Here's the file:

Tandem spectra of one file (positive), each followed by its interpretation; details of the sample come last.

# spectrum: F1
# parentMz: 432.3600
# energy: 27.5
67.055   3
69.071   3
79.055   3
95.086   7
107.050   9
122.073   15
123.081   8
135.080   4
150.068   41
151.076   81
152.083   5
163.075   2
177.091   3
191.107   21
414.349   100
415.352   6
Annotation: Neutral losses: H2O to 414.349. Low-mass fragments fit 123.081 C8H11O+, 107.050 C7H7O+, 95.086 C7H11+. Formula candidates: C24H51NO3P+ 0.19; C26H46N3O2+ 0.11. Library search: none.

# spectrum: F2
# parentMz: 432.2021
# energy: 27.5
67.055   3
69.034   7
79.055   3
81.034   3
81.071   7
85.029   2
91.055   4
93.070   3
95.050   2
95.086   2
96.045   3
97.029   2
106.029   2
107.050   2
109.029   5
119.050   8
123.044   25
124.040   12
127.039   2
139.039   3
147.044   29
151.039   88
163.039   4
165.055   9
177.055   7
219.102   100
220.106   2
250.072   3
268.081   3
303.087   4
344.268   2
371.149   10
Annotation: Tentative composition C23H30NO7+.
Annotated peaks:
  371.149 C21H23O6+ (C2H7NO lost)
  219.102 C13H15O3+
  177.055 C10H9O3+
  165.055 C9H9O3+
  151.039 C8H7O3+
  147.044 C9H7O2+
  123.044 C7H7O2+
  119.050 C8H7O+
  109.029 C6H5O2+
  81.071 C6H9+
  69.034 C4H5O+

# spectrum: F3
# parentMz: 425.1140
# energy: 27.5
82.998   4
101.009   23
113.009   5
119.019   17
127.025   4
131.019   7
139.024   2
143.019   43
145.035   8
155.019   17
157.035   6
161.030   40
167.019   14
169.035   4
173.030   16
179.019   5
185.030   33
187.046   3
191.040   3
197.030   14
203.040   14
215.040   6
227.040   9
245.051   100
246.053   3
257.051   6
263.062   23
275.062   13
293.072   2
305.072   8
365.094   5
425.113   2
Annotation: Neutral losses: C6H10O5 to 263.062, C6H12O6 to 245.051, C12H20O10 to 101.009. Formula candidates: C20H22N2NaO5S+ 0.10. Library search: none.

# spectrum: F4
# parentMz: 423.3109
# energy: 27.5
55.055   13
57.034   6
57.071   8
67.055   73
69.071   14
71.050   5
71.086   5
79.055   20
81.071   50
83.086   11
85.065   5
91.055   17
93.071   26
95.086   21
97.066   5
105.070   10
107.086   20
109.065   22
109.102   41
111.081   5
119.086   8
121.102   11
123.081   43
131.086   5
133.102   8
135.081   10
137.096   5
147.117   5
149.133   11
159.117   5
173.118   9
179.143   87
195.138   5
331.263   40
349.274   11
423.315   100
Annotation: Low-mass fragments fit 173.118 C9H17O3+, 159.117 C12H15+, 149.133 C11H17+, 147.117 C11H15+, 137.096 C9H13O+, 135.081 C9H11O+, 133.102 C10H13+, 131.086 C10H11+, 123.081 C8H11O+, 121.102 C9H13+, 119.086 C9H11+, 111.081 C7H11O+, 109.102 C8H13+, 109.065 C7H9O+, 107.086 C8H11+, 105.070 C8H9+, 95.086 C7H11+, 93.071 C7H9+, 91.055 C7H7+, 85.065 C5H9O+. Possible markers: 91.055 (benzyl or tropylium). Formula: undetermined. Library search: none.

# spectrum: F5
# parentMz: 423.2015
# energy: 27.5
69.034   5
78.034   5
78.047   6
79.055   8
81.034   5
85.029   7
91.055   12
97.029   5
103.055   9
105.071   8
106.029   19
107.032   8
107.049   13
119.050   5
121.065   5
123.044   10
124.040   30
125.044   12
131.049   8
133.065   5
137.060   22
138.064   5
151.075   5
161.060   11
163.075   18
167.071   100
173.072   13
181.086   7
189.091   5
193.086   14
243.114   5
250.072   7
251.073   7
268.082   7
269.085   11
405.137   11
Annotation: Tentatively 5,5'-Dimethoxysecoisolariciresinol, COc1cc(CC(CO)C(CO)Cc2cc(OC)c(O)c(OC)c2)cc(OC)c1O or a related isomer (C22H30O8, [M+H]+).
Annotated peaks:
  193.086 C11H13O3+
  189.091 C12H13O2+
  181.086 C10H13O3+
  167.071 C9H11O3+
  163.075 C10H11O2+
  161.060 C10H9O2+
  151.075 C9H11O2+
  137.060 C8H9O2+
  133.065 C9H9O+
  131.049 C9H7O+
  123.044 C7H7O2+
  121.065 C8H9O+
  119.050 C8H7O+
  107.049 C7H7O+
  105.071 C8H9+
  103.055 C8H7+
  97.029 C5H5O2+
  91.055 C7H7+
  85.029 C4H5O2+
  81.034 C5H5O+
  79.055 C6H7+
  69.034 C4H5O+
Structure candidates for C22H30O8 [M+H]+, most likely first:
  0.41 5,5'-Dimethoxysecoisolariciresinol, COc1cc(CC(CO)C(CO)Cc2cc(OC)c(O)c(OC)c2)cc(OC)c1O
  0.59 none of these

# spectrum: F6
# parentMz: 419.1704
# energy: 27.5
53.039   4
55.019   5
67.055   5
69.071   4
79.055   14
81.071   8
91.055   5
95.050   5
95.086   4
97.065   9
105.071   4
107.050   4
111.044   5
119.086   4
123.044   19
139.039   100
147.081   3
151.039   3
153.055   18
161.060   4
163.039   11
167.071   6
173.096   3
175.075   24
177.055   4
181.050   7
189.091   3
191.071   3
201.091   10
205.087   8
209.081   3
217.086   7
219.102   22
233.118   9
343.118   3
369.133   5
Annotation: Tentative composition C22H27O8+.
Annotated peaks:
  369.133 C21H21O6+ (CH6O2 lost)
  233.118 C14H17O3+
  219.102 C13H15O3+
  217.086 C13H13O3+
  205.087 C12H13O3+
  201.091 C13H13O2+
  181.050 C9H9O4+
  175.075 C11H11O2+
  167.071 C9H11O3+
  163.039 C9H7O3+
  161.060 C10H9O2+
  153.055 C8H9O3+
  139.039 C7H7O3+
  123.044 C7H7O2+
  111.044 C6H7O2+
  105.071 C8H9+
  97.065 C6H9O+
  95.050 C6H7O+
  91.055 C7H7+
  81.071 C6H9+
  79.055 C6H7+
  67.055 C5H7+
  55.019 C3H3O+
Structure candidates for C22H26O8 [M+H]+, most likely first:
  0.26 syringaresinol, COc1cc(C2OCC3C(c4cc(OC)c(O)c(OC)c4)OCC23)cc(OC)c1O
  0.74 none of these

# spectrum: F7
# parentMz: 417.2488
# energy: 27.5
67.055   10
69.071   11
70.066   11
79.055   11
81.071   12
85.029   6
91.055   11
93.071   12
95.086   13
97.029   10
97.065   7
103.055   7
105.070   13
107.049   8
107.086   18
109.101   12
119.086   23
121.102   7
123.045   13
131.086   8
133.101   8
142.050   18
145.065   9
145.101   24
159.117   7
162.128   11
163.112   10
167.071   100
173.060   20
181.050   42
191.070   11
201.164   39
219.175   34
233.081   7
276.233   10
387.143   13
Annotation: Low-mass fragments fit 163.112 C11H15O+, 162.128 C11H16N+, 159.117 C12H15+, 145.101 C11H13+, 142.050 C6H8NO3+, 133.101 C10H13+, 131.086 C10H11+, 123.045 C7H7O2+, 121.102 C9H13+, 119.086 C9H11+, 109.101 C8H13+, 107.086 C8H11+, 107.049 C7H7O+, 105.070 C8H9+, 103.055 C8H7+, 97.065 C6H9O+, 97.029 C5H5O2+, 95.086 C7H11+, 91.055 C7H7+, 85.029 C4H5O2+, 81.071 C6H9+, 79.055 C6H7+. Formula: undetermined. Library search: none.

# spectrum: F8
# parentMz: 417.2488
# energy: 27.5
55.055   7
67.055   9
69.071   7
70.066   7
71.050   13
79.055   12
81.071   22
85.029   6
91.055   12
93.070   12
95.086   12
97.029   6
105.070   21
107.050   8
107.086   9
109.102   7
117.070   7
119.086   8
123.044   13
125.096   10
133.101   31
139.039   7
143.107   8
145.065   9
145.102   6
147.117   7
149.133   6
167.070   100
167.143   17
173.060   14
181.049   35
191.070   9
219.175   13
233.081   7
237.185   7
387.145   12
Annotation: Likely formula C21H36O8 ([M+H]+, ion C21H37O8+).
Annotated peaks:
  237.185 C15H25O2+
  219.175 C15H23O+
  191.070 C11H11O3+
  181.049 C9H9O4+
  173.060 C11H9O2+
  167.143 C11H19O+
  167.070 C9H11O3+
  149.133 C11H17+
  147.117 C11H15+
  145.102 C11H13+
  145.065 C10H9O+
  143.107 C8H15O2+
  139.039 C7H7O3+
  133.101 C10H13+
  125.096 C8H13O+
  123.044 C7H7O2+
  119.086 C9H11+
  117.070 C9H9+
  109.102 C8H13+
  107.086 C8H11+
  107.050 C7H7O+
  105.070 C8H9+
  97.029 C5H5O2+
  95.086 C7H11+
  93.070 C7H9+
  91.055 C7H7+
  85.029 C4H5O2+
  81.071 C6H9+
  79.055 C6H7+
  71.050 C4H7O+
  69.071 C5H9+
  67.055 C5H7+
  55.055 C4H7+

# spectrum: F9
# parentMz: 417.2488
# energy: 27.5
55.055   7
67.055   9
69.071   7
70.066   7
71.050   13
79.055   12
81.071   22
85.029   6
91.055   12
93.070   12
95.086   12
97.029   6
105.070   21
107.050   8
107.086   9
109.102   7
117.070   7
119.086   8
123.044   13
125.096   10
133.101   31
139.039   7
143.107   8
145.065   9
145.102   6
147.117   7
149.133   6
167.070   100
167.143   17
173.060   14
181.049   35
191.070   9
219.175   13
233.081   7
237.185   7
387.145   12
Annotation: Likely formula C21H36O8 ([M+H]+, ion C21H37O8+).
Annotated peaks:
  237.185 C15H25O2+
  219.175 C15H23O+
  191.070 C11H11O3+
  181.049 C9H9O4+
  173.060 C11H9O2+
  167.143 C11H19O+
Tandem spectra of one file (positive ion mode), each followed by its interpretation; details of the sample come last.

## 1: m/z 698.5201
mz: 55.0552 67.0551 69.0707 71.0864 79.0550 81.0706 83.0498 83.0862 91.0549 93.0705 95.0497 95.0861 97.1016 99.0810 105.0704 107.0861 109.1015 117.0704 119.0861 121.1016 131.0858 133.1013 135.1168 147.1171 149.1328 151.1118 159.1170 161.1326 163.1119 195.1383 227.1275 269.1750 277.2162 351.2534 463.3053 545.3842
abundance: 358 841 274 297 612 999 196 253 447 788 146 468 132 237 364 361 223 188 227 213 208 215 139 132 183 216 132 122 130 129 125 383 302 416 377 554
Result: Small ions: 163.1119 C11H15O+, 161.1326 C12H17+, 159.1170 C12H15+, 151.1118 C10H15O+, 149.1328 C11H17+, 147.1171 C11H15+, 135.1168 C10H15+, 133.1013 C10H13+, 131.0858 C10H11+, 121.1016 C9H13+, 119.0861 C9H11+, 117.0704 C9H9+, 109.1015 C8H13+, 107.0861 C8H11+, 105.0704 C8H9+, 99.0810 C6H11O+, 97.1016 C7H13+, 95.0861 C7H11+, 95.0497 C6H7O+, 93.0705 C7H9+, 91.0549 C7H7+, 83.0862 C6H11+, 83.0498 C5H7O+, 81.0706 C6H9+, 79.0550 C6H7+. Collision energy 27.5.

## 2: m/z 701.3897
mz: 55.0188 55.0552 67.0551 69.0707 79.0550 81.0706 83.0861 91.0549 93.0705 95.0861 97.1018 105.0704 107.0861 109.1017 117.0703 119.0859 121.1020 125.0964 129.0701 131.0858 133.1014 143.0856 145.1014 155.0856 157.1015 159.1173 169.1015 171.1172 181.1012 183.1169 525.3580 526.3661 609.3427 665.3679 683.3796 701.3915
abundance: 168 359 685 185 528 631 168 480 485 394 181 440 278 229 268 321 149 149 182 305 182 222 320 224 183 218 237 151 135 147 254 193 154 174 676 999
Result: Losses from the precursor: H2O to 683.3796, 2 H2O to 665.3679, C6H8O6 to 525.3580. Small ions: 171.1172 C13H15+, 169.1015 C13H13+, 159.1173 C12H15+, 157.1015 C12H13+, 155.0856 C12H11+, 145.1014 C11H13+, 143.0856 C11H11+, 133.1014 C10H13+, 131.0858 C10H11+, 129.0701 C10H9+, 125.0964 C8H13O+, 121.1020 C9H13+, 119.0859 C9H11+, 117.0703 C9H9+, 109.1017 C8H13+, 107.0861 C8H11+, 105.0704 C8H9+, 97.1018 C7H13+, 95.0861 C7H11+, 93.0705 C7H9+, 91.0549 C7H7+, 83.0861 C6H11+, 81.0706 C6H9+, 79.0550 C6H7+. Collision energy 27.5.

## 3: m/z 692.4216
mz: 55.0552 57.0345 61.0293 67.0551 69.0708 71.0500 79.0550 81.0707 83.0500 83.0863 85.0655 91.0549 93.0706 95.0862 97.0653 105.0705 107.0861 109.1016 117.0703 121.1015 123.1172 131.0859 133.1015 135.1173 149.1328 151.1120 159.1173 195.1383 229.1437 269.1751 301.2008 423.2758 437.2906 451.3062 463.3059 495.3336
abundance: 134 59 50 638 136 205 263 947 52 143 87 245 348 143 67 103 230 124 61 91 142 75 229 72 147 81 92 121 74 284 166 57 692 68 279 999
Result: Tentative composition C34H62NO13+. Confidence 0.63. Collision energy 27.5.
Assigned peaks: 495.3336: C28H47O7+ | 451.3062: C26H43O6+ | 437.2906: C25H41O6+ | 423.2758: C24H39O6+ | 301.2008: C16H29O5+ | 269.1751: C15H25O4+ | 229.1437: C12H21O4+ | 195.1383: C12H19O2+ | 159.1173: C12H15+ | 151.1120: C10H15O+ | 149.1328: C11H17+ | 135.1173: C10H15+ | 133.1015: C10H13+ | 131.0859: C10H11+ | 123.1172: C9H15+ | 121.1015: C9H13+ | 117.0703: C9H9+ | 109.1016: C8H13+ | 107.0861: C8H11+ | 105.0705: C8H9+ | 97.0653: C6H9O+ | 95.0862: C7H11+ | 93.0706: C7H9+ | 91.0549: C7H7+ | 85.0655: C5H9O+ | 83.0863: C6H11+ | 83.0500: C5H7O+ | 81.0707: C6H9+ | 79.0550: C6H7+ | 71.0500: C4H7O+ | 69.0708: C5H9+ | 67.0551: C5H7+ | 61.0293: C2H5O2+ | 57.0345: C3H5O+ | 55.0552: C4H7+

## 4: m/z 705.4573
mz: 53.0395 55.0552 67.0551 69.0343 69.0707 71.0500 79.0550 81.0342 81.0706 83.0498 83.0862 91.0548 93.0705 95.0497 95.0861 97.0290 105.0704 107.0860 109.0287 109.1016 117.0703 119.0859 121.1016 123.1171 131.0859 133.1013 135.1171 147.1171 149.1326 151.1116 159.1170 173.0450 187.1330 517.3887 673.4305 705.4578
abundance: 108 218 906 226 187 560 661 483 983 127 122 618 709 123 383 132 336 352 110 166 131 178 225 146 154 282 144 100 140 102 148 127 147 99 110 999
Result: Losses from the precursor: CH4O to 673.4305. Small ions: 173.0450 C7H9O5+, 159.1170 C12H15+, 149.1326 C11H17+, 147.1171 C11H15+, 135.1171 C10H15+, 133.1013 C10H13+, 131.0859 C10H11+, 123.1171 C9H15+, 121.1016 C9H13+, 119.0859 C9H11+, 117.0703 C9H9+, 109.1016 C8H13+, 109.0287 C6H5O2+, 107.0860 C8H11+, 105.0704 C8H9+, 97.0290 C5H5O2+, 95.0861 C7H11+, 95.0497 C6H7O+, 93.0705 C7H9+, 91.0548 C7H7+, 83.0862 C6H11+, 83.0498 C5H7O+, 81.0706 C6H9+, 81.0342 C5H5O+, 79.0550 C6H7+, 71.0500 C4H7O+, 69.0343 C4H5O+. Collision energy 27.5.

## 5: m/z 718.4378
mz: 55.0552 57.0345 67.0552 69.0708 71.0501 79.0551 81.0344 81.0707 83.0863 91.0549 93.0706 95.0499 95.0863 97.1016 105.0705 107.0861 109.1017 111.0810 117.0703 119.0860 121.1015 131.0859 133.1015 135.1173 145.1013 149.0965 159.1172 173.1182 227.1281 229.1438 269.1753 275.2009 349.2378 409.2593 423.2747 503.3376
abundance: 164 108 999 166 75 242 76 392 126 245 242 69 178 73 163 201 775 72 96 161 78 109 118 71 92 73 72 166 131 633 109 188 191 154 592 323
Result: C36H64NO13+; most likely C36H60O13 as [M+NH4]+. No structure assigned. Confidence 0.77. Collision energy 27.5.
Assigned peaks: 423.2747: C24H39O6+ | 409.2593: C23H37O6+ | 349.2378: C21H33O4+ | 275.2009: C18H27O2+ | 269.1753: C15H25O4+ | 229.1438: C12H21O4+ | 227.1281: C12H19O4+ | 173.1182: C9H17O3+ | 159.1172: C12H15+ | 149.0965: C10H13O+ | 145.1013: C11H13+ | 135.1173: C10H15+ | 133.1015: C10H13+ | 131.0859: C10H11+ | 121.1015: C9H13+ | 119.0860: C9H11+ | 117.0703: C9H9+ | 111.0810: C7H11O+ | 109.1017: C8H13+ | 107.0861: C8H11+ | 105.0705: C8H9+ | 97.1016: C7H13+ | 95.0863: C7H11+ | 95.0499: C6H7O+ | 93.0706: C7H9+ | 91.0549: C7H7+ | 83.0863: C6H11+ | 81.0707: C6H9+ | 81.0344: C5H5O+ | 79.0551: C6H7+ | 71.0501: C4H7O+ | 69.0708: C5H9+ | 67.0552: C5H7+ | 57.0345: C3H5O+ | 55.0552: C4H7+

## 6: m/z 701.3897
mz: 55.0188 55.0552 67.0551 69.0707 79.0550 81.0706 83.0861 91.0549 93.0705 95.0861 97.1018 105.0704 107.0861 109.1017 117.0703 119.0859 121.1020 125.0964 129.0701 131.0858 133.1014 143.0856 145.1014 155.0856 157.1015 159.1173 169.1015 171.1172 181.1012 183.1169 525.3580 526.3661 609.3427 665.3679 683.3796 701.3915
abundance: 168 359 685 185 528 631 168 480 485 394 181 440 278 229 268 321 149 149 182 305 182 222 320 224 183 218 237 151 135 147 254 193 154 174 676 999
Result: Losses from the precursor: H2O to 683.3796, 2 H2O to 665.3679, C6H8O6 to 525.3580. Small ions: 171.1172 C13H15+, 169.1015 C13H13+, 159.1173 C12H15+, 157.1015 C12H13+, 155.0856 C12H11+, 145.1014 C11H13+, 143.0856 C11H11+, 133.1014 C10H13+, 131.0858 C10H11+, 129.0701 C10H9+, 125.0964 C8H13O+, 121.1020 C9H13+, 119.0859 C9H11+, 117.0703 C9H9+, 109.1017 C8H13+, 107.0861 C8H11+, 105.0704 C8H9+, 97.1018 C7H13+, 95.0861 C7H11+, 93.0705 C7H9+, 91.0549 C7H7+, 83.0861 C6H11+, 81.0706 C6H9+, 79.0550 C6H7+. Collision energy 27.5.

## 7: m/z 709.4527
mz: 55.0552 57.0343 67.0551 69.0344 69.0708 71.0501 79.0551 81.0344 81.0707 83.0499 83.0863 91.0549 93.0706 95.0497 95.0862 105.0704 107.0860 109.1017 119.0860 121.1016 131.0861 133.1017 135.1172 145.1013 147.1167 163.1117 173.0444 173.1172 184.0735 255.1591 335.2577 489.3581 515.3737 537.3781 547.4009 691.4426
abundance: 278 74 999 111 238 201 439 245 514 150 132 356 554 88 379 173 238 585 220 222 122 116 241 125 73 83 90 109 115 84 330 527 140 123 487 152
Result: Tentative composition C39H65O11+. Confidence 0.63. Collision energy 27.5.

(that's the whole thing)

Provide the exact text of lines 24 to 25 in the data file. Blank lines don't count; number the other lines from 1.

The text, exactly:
# energy: 27.5
67.055   3